Objective: This article considers how the social psychology of intergroup processes helps to explain the presence and persistence of health disparities between members of socially advantaged and disadvantaged groups.
Method: Social psychological theory and research on intergroup relations, including prejudice, discrimination, stereotyping, stigma, prejudice concerns, social identity threat, and the dynamics of intergroup interactions, is reviewed and applied to understand group disparities in health and health care. Potential directions for future research are considered.
Results: Key features of group relations and dynamics, including social categorization, social hierarchy, and the structural positions of groups along dimensions of perceived warmth and competence, influence how members of high status groups perceive, feel about, and behave toward members of low status groups, how members of low status groups construe and cope with their situation, and how members of high and low status groups interact with each other. These intergroup processes, in turn, contribute to health disparities by leading to differential exposure to and experiences of chronic and acute stress, different health behaviors, and different quality of health care experienced by members of advantaged and disadvantaged groups. Within each of these pathways, social psychological theory and research identifies mediating mechanisms, moderating factors, and individual differences that can affect health.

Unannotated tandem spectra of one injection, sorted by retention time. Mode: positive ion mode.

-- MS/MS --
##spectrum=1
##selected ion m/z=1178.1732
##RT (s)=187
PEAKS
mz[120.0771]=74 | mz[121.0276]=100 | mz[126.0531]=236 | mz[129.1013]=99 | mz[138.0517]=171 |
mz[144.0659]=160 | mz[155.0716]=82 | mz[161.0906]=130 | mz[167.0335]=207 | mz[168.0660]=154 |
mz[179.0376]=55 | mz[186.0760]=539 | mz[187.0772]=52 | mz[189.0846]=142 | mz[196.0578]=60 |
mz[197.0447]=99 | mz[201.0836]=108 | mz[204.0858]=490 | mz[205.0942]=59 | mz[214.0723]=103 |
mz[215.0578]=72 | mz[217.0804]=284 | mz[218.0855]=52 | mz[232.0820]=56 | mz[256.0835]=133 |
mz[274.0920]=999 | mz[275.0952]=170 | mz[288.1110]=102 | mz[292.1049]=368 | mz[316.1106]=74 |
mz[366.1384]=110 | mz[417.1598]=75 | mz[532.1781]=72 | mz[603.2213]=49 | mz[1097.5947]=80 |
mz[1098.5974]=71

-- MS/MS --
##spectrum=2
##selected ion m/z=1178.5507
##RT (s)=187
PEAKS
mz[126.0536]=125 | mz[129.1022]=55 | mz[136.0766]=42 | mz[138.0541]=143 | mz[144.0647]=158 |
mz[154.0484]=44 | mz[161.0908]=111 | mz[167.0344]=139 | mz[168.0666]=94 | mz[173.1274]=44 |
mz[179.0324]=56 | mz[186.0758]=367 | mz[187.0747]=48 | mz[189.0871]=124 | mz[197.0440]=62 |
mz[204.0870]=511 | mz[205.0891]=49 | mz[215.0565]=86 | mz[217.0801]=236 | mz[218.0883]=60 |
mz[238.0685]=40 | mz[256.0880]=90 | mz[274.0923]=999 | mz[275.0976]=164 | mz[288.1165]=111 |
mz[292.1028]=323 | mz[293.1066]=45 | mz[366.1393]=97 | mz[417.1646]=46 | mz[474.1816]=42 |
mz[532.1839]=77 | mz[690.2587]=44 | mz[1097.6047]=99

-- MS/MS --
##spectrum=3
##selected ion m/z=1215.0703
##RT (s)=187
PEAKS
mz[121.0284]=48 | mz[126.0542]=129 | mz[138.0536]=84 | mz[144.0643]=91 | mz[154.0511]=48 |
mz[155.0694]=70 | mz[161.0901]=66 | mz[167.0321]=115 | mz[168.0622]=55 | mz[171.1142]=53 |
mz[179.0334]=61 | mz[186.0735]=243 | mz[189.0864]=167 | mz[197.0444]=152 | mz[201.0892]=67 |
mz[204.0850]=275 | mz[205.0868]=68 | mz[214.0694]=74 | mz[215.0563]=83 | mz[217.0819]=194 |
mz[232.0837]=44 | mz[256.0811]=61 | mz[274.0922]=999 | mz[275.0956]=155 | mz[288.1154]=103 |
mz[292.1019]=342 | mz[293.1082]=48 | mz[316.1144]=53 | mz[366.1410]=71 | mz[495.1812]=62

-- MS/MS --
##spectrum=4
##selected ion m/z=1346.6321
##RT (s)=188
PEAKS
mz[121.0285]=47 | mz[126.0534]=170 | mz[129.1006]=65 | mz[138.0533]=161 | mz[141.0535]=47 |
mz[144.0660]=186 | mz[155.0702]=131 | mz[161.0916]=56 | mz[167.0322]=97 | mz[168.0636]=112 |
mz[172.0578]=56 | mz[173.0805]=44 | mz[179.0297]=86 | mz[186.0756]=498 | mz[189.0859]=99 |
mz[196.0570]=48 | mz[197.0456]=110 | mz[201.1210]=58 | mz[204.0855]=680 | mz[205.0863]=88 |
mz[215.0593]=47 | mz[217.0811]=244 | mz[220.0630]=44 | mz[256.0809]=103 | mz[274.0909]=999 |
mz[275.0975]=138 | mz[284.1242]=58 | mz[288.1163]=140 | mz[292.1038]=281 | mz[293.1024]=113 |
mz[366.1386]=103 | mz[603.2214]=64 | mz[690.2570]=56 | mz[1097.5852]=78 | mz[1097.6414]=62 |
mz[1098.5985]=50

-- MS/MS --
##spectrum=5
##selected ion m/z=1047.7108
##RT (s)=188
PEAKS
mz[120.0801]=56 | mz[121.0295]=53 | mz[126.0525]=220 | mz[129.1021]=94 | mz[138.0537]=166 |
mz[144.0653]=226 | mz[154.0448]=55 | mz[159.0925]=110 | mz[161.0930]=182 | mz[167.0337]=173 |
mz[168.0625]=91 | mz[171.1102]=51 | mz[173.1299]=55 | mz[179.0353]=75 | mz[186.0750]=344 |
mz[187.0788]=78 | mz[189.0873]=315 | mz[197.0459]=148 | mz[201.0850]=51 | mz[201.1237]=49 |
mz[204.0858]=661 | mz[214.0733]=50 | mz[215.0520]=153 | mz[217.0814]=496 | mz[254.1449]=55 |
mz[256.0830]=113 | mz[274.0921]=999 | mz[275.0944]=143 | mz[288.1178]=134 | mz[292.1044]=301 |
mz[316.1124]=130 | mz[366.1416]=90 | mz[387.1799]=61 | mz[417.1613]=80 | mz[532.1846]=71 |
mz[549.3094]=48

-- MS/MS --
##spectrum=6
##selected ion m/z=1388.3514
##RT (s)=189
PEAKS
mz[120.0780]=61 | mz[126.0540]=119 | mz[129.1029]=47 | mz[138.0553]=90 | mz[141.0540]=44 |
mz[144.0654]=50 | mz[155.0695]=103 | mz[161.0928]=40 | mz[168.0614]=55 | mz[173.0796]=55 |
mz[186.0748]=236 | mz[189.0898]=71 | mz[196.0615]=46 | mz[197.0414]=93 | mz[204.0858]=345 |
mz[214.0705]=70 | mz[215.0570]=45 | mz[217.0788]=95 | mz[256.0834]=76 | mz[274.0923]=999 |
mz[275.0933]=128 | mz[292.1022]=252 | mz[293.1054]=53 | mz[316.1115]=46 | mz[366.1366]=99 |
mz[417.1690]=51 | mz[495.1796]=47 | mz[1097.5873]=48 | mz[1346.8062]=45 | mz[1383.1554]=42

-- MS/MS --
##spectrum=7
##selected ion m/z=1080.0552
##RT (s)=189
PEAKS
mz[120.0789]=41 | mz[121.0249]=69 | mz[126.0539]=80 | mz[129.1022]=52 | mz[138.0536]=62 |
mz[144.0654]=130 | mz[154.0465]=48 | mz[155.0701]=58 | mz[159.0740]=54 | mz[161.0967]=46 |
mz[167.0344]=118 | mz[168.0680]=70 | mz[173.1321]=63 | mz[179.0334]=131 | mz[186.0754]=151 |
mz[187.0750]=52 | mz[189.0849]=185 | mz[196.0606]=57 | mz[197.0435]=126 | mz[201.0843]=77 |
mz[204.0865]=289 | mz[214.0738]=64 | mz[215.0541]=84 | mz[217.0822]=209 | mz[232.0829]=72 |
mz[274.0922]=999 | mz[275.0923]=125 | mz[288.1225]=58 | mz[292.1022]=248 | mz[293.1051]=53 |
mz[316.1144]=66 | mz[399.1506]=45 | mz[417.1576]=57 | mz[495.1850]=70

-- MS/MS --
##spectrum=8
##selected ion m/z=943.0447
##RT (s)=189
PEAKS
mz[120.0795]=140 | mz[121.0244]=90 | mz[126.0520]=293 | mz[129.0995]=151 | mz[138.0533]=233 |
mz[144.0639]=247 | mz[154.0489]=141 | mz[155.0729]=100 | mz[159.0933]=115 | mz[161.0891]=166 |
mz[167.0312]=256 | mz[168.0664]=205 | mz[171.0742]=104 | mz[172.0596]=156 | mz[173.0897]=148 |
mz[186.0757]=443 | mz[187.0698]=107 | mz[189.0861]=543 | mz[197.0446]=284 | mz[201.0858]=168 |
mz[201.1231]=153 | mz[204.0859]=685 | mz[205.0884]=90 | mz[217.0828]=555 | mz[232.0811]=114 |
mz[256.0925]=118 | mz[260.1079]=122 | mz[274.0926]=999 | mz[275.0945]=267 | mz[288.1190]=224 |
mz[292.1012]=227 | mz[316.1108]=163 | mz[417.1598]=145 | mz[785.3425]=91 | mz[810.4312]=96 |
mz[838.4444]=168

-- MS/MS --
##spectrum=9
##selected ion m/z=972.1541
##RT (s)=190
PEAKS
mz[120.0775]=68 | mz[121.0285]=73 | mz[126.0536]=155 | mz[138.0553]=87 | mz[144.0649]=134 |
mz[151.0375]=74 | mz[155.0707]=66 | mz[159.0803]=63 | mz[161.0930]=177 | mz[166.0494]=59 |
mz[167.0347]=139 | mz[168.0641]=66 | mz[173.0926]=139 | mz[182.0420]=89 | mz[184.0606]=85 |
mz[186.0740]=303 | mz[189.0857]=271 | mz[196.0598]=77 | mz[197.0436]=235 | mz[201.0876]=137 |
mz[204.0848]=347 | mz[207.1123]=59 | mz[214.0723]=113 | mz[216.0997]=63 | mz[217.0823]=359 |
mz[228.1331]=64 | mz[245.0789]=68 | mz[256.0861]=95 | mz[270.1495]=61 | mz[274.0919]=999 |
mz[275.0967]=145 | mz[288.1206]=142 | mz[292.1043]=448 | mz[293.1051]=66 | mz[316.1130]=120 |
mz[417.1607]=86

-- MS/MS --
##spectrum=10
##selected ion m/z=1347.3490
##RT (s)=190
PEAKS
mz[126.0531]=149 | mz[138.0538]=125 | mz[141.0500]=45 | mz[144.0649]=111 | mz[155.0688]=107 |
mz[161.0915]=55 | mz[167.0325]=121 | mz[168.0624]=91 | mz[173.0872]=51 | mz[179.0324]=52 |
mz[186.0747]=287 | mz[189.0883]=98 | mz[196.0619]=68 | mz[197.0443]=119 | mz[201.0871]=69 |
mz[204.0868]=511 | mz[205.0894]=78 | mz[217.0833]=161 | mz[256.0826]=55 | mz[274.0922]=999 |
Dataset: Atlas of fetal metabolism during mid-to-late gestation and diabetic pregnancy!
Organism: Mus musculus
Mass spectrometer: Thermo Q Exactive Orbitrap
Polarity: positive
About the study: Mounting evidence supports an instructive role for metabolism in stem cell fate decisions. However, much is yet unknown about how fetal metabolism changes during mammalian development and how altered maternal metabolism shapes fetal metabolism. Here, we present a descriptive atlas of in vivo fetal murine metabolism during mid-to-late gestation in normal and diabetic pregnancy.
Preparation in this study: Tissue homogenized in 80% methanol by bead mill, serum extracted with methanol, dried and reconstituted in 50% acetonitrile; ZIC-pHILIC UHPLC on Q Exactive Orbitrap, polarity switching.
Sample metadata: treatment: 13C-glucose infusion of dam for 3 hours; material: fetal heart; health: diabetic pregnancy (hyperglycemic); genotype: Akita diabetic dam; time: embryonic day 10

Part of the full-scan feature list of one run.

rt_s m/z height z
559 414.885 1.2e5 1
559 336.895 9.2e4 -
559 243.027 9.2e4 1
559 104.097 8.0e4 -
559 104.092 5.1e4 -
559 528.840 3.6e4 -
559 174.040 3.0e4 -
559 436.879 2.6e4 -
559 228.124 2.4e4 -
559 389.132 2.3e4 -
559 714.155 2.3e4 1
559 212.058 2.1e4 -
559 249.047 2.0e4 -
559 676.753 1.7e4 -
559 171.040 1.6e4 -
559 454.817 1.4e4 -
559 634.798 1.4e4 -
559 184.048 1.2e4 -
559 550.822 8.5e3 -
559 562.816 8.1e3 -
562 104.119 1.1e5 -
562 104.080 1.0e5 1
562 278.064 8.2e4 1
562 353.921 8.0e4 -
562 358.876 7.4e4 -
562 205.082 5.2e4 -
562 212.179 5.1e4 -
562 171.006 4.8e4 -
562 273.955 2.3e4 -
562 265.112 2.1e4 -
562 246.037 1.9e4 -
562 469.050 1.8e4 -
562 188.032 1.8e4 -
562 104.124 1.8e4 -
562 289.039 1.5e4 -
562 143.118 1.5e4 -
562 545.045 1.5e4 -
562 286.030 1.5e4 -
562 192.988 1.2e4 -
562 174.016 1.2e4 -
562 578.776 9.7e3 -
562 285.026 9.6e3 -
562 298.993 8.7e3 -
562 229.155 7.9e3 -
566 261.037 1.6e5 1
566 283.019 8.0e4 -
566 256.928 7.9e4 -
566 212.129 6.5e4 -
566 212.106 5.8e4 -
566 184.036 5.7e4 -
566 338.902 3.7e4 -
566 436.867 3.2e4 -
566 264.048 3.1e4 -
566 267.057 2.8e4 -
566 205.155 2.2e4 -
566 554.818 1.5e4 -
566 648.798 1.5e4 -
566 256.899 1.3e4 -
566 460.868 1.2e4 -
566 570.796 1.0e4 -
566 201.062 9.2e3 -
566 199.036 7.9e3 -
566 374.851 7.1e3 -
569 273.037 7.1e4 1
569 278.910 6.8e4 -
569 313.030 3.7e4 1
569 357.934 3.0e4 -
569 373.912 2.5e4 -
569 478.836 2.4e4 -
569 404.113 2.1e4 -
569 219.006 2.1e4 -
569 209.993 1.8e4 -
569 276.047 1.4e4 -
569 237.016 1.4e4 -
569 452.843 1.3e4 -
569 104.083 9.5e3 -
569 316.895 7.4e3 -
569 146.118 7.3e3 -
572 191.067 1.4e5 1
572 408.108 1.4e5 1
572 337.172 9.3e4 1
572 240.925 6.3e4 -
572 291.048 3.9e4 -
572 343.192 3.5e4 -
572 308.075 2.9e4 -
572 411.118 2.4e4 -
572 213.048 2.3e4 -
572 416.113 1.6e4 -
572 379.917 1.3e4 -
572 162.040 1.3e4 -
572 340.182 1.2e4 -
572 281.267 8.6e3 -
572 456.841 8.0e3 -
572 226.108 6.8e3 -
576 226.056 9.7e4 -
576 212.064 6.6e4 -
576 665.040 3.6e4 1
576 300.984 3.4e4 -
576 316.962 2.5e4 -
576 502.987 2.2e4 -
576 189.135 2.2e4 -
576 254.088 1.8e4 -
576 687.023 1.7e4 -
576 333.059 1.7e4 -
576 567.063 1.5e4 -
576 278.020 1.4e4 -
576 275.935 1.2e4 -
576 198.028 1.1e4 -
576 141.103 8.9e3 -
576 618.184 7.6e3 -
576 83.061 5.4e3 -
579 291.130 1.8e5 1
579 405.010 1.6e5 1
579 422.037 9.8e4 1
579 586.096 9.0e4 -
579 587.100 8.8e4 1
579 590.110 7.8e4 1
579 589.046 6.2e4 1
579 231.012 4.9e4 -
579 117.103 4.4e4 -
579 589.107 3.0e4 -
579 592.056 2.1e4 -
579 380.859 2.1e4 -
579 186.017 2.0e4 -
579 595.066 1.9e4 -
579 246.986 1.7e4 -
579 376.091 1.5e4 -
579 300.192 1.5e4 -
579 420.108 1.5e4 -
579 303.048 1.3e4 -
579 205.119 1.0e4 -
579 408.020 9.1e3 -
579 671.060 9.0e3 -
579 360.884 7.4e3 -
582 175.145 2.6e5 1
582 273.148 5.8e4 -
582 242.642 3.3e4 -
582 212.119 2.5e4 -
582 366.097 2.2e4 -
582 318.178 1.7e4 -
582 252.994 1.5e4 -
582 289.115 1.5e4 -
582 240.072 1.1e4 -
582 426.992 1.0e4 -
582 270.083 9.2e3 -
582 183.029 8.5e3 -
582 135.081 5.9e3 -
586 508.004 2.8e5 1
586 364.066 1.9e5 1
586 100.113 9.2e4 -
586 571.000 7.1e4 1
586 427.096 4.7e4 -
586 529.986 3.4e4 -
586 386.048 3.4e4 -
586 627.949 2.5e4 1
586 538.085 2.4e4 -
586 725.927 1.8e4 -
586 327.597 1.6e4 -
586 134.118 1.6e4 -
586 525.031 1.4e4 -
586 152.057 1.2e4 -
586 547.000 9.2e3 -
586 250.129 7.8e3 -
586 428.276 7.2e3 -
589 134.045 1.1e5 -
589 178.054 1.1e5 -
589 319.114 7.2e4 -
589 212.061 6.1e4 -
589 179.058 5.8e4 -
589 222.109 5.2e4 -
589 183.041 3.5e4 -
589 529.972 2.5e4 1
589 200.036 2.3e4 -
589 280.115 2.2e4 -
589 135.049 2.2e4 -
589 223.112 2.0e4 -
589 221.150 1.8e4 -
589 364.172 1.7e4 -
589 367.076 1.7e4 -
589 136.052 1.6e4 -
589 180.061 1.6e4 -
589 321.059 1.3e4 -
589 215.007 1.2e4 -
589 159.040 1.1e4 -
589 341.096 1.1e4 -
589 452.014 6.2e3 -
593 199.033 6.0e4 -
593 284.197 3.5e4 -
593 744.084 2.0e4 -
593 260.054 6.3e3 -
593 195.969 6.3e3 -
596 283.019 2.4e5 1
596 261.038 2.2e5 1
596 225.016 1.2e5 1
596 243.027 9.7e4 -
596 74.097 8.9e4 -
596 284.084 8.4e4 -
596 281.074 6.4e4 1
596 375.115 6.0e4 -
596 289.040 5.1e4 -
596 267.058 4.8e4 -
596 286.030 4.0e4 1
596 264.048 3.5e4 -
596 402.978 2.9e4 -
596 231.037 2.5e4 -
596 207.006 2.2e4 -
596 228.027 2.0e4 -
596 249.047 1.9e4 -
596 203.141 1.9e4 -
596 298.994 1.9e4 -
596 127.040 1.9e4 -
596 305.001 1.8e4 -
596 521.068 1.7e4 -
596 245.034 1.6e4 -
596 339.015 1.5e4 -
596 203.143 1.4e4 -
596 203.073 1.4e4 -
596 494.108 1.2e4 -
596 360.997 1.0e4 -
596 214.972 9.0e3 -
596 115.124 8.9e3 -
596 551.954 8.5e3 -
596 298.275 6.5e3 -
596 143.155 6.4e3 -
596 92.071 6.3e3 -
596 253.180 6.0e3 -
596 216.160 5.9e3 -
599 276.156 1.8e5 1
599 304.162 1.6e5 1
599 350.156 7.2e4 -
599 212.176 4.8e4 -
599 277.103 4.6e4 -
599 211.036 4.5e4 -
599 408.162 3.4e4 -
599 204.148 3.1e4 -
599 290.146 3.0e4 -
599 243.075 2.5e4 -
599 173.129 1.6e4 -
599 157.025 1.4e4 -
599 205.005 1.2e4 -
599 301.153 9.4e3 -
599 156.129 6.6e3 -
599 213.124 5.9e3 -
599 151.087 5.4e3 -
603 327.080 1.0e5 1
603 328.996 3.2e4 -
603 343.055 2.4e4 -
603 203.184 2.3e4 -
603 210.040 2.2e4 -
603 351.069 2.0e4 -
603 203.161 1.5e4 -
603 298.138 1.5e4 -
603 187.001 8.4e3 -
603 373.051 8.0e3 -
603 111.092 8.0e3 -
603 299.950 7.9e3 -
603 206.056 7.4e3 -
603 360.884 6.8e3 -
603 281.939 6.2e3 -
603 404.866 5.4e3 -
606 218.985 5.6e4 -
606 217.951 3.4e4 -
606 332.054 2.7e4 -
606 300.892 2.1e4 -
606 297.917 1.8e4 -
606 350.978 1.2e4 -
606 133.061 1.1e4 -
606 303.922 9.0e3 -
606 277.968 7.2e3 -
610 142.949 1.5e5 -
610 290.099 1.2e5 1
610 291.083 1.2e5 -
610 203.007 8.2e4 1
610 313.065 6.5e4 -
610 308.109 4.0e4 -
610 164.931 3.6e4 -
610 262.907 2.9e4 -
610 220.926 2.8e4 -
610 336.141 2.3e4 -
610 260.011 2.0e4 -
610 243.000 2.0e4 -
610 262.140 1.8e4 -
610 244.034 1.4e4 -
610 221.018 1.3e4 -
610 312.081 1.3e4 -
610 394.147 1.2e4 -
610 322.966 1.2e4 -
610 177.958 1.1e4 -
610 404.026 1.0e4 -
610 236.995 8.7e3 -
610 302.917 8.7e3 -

Conclusions: A social psychological perspective illuminates the intergroup, interpersonal, and intrapersonal processes by which structural circumstances which differ between groups for historical, political, and economic reasons can lead to group differences in health.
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